The U.S. retail channel, while down less than direct, was also much weaker than planned. It was a decline of 14% to $129 million. Retailers reported much slower traffic trends throughout the quarter as consumer confidence weakened. In the U.S. we opened approximately 100 net new furniture and bedding doors in the quarter. This brings the U.S. furniture and bedding door count to 6,450 versus our long-term goal of 7,000-8,000.

Our medical business was up, reflecting continued progress with our partners, especially Hillrock.

Lastly, our U.S. third party channel delivered $4.3 million of net sales, an increase of $1.3 million, but that was coming off of a weak comparison in the first quarter of 2007. At this point it appears U.S. sales trends may have stabilized. However, we are mindful that the environment is unstable and we are not planning for a near-term improvement.

Turning to the international business, we saw weakening trends in many of our key European markets. While reported results reflect a 10% increase in sales to $99 million. This is driven by favorable foreign exchange rates.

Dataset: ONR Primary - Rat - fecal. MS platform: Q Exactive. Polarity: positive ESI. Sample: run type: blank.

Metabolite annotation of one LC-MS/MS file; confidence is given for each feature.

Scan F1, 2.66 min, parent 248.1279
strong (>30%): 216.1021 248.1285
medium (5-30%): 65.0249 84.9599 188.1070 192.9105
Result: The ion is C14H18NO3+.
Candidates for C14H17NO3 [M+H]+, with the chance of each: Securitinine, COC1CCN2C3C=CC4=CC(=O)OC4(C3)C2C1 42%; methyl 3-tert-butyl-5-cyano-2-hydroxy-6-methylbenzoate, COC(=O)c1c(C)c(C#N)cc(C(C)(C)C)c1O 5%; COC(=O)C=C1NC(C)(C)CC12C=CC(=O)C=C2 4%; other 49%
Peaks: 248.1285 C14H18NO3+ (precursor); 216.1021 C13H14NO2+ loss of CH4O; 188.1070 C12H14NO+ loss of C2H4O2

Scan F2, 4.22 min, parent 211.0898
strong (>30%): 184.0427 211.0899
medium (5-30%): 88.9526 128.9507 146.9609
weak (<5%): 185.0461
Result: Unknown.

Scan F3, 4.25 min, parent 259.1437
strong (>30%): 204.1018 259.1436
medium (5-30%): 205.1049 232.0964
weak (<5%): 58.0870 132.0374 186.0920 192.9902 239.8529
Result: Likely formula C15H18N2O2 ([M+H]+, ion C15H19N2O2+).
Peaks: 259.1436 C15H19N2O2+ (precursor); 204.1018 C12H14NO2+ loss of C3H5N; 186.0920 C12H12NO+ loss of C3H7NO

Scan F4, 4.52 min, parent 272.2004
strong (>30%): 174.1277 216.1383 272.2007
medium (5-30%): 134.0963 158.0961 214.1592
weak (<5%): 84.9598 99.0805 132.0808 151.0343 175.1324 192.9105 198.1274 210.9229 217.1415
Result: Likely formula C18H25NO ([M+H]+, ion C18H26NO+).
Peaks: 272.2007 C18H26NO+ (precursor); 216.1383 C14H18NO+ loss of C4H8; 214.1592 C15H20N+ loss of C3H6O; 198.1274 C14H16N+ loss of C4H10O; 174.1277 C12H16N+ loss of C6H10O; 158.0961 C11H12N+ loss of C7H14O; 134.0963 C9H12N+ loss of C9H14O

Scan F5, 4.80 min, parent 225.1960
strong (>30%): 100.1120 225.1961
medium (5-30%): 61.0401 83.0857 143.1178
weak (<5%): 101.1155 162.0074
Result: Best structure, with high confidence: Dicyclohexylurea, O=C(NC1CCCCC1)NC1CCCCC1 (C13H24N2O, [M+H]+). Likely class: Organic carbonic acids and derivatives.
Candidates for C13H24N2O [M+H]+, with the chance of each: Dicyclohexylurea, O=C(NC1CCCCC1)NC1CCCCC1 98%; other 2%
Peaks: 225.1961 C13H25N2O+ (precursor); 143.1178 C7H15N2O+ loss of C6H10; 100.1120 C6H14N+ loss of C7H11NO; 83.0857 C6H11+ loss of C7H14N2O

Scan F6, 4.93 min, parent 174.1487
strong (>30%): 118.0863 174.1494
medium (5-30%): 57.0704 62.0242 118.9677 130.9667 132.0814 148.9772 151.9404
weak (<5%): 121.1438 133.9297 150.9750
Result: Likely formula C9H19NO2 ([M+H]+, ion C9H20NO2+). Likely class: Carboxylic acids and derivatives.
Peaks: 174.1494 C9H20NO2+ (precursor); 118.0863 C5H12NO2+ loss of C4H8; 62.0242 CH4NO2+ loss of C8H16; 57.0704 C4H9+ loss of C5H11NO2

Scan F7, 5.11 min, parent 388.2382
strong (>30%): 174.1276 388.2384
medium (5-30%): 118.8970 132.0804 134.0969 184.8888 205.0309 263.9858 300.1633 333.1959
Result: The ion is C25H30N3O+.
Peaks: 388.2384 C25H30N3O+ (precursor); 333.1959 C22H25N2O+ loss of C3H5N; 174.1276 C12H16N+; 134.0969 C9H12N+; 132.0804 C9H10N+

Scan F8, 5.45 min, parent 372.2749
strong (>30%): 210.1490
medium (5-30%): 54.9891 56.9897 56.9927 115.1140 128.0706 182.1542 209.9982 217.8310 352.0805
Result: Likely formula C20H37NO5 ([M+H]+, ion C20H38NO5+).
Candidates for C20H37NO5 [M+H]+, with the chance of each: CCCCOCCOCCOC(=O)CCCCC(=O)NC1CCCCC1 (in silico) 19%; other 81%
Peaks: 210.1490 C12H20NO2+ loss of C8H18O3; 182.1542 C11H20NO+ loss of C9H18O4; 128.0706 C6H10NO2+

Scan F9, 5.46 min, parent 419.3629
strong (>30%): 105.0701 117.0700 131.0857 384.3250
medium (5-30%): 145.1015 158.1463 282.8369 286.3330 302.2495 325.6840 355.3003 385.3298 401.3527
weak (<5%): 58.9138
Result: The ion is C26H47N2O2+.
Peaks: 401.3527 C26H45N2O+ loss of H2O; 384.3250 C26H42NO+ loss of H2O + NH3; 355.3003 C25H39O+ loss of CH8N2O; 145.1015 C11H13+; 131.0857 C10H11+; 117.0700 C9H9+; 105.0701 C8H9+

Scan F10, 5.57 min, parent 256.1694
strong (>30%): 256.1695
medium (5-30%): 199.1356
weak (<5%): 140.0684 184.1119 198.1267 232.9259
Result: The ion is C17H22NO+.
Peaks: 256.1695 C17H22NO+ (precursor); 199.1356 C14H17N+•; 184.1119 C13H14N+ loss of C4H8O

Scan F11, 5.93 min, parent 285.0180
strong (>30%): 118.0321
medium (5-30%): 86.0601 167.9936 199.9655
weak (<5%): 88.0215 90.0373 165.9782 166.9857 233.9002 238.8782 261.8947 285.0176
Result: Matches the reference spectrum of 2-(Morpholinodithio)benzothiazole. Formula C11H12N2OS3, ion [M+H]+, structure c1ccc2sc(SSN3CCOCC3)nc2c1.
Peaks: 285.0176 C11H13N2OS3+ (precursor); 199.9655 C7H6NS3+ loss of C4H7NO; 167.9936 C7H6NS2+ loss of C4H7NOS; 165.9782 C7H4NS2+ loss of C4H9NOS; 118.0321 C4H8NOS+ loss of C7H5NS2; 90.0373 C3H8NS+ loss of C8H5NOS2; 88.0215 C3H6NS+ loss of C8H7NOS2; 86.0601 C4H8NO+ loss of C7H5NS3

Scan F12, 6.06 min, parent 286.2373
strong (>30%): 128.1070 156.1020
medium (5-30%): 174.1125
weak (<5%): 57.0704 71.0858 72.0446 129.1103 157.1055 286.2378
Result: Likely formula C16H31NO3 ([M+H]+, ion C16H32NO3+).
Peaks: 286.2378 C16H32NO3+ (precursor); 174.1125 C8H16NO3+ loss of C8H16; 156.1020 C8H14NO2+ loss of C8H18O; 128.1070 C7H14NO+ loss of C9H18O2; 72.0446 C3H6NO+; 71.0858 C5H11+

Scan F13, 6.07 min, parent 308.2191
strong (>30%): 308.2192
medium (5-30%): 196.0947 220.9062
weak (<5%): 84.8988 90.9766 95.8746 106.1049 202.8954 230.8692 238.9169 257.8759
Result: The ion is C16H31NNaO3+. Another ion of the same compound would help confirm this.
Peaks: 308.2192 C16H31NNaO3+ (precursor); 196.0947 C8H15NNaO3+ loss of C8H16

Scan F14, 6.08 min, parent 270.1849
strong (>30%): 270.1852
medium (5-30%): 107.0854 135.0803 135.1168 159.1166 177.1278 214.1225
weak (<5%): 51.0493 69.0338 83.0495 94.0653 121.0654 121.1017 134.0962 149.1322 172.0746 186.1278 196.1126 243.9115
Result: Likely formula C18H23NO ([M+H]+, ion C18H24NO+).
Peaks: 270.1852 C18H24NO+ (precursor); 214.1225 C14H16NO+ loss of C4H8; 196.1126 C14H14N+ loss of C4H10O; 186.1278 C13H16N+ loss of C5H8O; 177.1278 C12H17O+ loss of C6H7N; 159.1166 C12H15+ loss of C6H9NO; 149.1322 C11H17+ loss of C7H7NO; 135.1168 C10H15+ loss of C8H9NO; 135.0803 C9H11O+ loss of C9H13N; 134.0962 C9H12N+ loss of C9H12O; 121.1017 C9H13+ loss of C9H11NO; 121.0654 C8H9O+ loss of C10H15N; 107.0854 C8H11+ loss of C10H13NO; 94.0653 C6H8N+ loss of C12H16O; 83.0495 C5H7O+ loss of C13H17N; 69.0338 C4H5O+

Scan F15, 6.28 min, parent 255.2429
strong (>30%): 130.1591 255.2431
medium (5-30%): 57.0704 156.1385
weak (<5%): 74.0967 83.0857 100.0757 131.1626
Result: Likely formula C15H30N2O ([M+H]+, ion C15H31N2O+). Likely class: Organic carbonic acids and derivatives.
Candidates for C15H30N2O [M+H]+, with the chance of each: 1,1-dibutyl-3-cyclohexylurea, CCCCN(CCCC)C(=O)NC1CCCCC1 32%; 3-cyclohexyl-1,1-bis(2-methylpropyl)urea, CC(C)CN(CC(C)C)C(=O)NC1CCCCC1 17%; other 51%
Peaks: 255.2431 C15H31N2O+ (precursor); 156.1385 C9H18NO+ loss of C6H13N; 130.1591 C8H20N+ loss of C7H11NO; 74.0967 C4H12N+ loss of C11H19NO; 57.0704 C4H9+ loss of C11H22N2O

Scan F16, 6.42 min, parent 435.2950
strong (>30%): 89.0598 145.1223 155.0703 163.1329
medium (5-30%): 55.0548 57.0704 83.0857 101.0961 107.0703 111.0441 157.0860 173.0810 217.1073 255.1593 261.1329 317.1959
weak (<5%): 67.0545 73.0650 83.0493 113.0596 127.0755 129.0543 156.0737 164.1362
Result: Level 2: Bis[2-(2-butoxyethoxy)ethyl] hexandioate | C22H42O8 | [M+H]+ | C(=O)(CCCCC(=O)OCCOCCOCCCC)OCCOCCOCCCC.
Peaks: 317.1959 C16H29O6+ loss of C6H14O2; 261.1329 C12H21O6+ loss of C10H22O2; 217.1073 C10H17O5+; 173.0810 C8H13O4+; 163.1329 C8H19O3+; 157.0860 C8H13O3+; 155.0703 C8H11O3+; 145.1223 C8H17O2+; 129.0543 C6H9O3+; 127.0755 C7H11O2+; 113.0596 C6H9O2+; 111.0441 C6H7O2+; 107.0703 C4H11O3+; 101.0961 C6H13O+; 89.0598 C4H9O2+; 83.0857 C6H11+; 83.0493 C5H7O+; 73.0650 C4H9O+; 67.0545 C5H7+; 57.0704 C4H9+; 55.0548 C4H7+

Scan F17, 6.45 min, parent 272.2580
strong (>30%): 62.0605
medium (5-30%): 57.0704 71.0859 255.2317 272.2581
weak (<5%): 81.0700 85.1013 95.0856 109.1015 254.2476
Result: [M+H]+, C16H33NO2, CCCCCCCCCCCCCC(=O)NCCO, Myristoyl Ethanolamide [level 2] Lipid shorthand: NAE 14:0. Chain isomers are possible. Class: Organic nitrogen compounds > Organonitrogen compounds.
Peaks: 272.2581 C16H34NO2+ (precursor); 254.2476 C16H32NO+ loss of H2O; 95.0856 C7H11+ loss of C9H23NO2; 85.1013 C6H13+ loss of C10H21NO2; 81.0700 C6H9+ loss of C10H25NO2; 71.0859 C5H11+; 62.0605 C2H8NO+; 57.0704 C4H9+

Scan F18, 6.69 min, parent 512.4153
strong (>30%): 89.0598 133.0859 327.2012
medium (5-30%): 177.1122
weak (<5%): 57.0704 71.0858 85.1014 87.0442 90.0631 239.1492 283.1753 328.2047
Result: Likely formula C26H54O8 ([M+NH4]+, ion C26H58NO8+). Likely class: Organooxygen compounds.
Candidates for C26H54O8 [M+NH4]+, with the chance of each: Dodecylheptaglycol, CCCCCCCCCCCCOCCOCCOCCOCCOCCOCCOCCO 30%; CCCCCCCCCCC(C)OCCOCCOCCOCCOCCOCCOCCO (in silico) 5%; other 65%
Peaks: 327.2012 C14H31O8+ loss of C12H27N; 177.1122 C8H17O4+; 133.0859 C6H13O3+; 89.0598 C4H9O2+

On a constant currency basis our international sales actually declined about 3%. International retail sales were up 14% to $79 million. We added approximately 70 net new retail doors during the quarter, bringing the international door count to 5,060. International [inaudible] plans worsened in the second half of the quarter, which we believe is consistent with weakening consumer confidence throughout many of our markets.

With lower than planned sales and inflationary cost pressures, profitability was considerably impacted. A combination of large declines in the direct business, raw material cost inflation, and lower volumes resulted in lower gross profit margin.